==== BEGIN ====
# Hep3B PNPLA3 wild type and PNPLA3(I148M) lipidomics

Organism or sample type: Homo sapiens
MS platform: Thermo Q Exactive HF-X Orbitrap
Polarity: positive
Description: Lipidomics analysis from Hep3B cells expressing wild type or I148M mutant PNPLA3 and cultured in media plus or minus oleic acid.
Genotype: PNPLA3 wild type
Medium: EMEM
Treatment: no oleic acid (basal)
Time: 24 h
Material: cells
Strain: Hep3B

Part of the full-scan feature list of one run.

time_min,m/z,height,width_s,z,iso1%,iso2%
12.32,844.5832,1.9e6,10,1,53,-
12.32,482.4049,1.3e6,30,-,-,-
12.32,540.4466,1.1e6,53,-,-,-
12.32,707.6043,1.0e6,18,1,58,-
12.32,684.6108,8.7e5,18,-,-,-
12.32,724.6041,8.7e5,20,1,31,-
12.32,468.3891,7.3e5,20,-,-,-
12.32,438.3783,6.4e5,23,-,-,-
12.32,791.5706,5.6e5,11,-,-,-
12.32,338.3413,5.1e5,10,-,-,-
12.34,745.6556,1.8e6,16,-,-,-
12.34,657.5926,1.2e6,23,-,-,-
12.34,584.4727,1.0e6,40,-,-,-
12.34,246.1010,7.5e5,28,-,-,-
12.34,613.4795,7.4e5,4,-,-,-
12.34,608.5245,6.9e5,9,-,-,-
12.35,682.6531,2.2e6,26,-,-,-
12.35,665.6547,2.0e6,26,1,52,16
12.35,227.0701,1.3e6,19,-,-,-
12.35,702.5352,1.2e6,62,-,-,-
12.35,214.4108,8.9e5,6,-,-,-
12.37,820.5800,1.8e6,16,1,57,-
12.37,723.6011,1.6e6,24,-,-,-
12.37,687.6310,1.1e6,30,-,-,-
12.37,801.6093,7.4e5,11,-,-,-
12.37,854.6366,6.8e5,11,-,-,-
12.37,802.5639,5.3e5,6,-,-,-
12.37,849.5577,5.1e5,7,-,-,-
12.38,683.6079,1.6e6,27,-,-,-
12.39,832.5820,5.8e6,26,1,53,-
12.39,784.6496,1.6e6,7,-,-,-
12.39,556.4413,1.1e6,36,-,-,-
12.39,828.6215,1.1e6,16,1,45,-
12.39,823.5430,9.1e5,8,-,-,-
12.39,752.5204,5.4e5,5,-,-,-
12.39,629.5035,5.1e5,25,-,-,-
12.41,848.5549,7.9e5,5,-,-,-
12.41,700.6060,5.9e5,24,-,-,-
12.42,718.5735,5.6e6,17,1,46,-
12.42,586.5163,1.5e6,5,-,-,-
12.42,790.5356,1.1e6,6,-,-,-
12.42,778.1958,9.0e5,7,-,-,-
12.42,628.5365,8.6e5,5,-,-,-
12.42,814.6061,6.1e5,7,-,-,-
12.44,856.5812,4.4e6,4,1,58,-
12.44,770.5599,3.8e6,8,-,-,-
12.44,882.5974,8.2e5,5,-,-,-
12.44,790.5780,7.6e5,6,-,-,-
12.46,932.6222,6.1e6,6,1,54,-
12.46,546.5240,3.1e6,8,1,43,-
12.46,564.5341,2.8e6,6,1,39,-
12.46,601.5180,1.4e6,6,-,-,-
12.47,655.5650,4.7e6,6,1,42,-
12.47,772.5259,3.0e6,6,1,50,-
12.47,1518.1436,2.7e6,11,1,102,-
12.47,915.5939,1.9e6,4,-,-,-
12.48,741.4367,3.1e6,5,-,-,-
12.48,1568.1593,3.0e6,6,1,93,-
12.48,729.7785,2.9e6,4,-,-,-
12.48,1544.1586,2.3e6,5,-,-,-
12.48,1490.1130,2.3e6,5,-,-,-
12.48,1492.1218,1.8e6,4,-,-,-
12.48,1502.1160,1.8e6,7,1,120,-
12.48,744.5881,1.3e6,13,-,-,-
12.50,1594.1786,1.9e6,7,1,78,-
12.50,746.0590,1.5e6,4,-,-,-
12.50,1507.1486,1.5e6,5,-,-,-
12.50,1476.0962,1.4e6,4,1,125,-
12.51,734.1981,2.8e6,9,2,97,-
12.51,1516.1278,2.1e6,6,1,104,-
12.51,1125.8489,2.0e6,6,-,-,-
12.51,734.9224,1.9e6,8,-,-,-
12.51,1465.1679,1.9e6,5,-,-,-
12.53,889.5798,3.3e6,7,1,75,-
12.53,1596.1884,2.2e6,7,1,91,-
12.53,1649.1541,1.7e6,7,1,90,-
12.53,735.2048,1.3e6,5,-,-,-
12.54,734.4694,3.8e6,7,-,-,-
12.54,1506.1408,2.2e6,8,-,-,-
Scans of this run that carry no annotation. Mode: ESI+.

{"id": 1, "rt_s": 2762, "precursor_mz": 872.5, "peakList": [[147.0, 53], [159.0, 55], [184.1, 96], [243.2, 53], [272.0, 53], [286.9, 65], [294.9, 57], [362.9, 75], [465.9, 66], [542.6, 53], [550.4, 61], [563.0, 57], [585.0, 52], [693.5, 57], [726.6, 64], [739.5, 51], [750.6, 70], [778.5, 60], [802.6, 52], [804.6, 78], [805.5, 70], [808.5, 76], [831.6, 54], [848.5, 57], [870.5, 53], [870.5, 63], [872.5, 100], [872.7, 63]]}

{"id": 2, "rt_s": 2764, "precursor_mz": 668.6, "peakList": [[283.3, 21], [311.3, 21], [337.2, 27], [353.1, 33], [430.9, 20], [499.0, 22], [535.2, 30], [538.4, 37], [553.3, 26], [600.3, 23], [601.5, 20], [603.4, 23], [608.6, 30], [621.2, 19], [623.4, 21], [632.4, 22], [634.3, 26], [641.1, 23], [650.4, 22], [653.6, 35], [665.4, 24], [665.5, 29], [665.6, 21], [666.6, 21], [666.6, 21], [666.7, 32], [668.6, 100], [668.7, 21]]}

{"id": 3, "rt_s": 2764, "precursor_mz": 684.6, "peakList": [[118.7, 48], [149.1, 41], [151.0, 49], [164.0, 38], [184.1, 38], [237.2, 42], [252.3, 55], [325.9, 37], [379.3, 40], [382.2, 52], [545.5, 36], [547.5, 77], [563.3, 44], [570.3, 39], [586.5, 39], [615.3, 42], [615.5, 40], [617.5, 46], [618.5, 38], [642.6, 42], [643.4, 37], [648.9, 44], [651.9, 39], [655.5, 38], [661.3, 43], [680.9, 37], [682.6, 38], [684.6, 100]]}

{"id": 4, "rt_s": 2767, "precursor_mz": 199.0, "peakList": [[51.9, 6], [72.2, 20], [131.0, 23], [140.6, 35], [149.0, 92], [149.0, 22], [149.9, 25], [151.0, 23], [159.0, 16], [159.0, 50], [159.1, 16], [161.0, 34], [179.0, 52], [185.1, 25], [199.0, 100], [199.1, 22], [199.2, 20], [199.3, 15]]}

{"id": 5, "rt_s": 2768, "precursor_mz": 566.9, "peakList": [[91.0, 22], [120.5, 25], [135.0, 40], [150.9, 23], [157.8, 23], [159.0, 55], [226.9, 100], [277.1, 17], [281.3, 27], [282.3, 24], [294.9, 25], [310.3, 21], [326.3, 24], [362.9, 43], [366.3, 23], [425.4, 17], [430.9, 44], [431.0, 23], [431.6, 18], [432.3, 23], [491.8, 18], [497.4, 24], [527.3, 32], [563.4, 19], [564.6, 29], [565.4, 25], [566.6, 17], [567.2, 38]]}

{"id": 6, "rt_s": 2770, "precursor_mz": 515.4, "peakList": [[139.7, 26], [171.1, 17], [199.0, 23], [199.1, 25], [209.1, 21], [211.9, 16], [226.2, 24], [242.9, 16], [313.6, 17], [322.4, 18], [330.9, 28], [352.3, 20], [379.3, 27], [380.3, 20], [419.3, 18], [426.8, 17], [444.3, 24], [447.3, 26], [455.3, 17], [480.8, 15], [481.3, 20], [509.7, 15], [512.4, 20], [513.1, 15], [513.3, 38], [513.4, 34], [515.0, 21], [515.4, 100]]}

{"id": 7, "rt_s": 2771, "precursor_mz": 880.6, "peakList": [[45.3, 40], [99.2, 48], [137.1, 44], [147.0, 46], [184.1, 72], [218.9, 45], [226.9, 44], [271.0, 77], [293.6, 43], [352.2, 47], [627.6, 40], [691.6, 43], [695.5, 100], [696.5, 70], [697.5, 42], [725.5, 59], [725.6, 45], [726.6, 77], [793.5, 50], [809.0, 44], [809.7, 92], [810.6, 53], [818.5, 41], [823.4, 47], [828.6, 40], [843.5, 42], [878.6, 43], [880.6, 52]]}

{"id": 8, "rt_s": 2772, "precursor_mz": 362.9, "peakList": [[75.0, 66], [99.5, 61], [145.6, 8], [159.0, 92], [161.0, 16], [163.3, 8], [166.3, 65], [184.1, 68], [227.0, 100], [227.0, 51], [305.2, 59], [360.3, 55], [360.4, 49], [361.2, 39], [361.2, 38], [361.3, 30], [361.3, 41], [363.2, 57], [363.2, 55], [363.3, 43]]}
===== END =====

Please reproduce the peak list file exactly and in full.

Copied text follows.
# Hep3B PNPLA3 wild type and PNPLA3(I148M) lipidomics

Organism or sample type: Homo sapiens
MS platform: Thermo Q Exactive HF-X Orbitrap
Polarity: positive
Description: Lipidomics analysis from Hep3B cells expressing wild type or I148M mutant PNPLA3 and cultured in media plus or minus oleic acid.
Genotype: PNPLA3 wild type
Medium: EMEM
Treatment: no oleic acid (basal)
Time: 24 h
Material: cells
Strain: Hep3B

Part of the full-scan feature list of one run.

time_min,m/z,height,width_s,z,iso1%,iso2%
12.32,844.5832,1.9e6,10,1,53,-
12.32,482.4049,1.3e6,30,-,-,-
12.32,540.4466,1.1e6,53,-,-,-
12.32,707.6043,1.0e6,18,1,58,-
12.32,684.6108,8.7e5,18,-,-,-
12.32,724.6041,8.7e5,20,1,31,-
12.32,468.3891,7.3e5,20,-,-,-
12.32,438.3783,6.4e5,23,-,-,-
12.32,791.5706,5.6e5,11,-,-,-
12.32,338.3413,5.1e5,10,-,-,-
12.34,745.6556,1.8e6,16,-,-,-
12.34,657.5926,1.2e6,23,-,-,-
12.34,584.4727,1.0e6,40,-,-,-
12.34,246.1010,7.5e5,28,-,-,-
12.34,613.4795,7.4e5,4,-,-,-
12.34,608.5245,6.9e5,9,-,-,-
12.35,682.6531,2.2e6,26,-,-,-
12.35,665.6547,2.0e6,26,1,52,16
12.35,227.0701,1.3e6,19,-,-,-
12.35,702.5352,1.2e6,62,-,-,-
12.35,214.4108,8.9e5,6,-,-,-
12.37,820.5800,1.8e6,16,1,57,-
12.37,723.6011,1.6e6,24,-,-,-
12.37,687.6310,1.1e6,30,-,-,-
12.37,801.6093,7.4e5,11,-,-,-
12.37,854.6366,6.8e5,11,-,-,-
12.37,802.5639,5.3e5,6,-,-,-
12.37,849.5577,5.1e5,7,-,-,-
12.38,683.6079,1.6e6,27,-,-,-
12.39,832.5820,5.8e6,26,1,53,-
12.39,784.6496,1.6e6,7,-,-,-
12.39,556.4413,1.1e6,36,-,-,-
12.39,828.6215,1.1e6,16,1,45,-
12.39,823.5430,9.1e5,8,-,-,-
12.39,752.5204,5.4e5,5,-,-,-
12.39,629.5035,5.1e5,25,-,-,-
12.41,848.5549,7.9e5,5,-,-,-
12.41,700.6060,5.9e5,24,-,-,-
12.42,718.5735,5.6e6,17,1,46,-
12.42,586.5163,1.5e6,5,-,-,-
12.42,790.5356,1.1e6,6,-,-,-
12.42,778.1958,9.0e5,7,-,-,-
12.42,628.5365,8.6e5,5,-,-,-
12.42,814.6061,6.1e5,7,-,-,-
12.44,856.5812,4.4e6,4,1,58,-
12.44,770.5599,3.8e6,8,-,-,-
12.44,882.5974,8.2e5,5,-,-,-
12.44,790.5780,7.6e5,6,-,-,-
12.46,932.6222,6.1e6,6,1,54,-
12.46,546.5240,3.1e6,8,1,43,-
12.46,564.5341,2.8e6,6,1,39,-
12.46,601.5180,1.4e6,6,-,-,-
12.47,655.5650,4.7e6,6,1,42,-
12.47,772.5259,3.0e6,6,1,50,-
12.47,1518.1436,2.7e6,11,1,102,-
12.47,915.5939,1.9e6,4,-,-,-
12.48,741.4367,3.1e6,5,-,-,-
12.48,1568.1593,3.0e6,6,1,93,-
12.48,729.7785,2.9e6,4,-,-,-
12.48,1544.1586,2.3e6,5,-,-,-
12.48,1490.1130,2.3e6,5,-,-,-
12.48,1492.1218,1.8e6,4,-,-,-
12.48,1502.1160,1.8e6,7,1,120,-
12.48,744.5881,1.3e6,13,-,-,-
12.50,1594.1786,1.9e6,7,1,78,-
12.50,746.0590,1.5e6,4,-,-,-
12.50,1507.1486,1.5e6,5,-,-,-
12.50,1476.0962,1.4e6,4,1,125,-
12.51,734.1981,2.8e6,9,2,97,-
12.51,1516.1278,2.1e6,6,1,104,-
12.51,1125.8489,2.0e6,6,-,-,-
12.51,734.9224,1.9e6,8,-,-,-
12.51,1465.1679,1.9e6,5,-,-,-
12.53,889.5798,3.3e6,7,1,75,-
12.53,1596.1884,2.2e6,7,1,91,-
12.53,1649.1541,1.7e6,7,1,90,-
12.53,735.2048,1.3e6,5,-,-,-
12.54,734.4694,3.8e6,7,-,-,-
12.54,1506.1408,2.2e6,8,-,-,-
Scans of this run that carry no annotation. Mode: ESI+.

{"id": 1, "rt_s": 2762, "precursor_mz": 872.5, "peakList": [[147.0, 53], [159.0, 55], [184.1, 96], [243.2, 53], [272.0, 53], [286.9, 65], [294.9, 57], [362.9, 75], [465.9, 66], [542.6, 53], [550.4, 61], [563.0, 57], [585.0, 52], [693.5, 57], [726.6, 64], [739.5, 51], [750.6, 70], [778.5, 60], [802.6, 52], [804.6, 78], [805.5, 70], [808.5, 76], [831.6, 54], [848.5, 57], [870.5, 53], [870.5, 63], [872.5, 100], [872.7, 63]]}

{"id": 2, "rt_s": 2764, "precursor_mz": 668.6, "peakList": [[283.3, 21], [311.3, 21], [337.2, 27], [353.1, 33], [430.9, 20], [499.0, 22], [535.2, 30], [538.4, 37], [553.3, 26], [600.3, 23], [601.5, 20], [603.4, 23], [608.6, 30], [621.2, 19], [623.4, 21], [632.4, 22], [634.3, 26], [641.1, 23], [650.4, 22], [653.6, 35], [665.4, 24], [665.5, 29], [665.6, 21], [666.6, 21], [666.6, 21], [666.7, 32], [668.6, 100], [668.7, 21]]}

{"id": 3, "rt_s": 2764, "precursor_mz": 684.6, "peakList": [[118.7, 48], [149.1, 41], [151.0, 49], [164.0, 38], [184.1, 38], [237.2, 42], [252.3, 55], [325.9, 37], [379.3, 40], [382.2, 52], [545.5, 36], [547.5, 77], [563.3, 44], [570.3, 39], [586.5, 39], [615.3, 42], [615.5, 40], [617.5, 46], [618.5, 38], [642.6, 42], [643.4, 37], [648.9, 44], [651.9, 39], [655.5, 38], [661.3, 43], [680.9, 37], [682.6, 38], [684.6, 100]]}

{"id": 4, "rt_s": 2767, "precursor_mz": 199.0, "peakList": [[51.9, 6], [72.2, 20], [131.0, 23], [140.6, 35], [149.0, 92], [149.0, 22], [149.9, 25], [151.0, 23], [159.0, 16], [159.0, 50], [159.1, 16], [161.0, 34], [179.0, 52], [185.1, 25], [199.0, 100], [199.1, 22], [199.2, 20], [199.3, 15]]}

{"id": 5, "rt_s": 2768, "precursor_mz": 566.9, "peakList": [[91.0, 22], [120.5, 25], [135.0, 40], [150.9, 23], [157.8, 23], [159.0, 55], [226.9, 100], [277.1, 17], [281.3, 27], [282.3, 24], [294.9, 25], [310.3, 21], [326.3, 24], [362.9, 43], [366.3, 23], [425.4, 17], [430.9, 44], [431.0, 23], [431.6, 18], [432.3, 23], [491.8, 18], [497.4, 24], [527.3, 32], [563.4, 19], [564.6, 29], [565.4, 25], [566.6, 17], [567.2, 38]]}

{"id": 6, "rt_s": 2770, "precursor_mz": 515.4, "peakList": [[139.7, 26], [171.1, 17], [199.0, 23], [199.1, 25], [209.1, 21], [211.9, 16], [226.2, 24], [242.9, 16], [313.6, 17], [322.4, 18], [330.9, 28], [352.3, 20], [379.3, 27], [380.3, 20], [419.3, 18], [426.8, 17], [444.3, 24], [447.3, 26], [455.3, 17], [480.8, 15], [481.3, 20], [509.7, 15], [512.4, 20], [513.1, 15], [513.3, 38], [513.4, 34], [515.0, 21], [515.4, 100]]}

{"id": 7, "rt_s": 2771, "precursor_mz": 880.6, "peakList": [[45.3, 40], [99.2, 48], [137.1, 44], [147.0, 46], [184.1, 72], [218.9, 45], [226.9, 44], [271.0, 77], [293.6, 43], [352.2, 47], [627.6, 40], [691.6, 43], [695.5, 100], [696.5, 70], [697.5, 42], [725.5, 59], [725.6, 45], [726.6, 77], [793.5, 50], [809.0, 44], [809.7, 92], [810.6, 53], [818.5, 41], [823.4, 47], [828.6, 40], [843.5, 42], [878.6, 43], [880.6, 52]]}

{"id": 8, "rt_s": 2772, "precursor_mz": 362.9, "peakList": [[75.0, 66], [99.5, 61], [145.6, 8], [159.0, 92], [161.0, 16], [163.3, 8], [166.3, 65], [184.1, 68], [227.0, 100], [227.0, 51], [305.2, 59], [360.3, 55], [360.4, 49], [361.2, 39], [361.2, 38], [361.3, 30], [361.3, 41], [363.2, 57], [363.2, 55], [363.3, 43]]}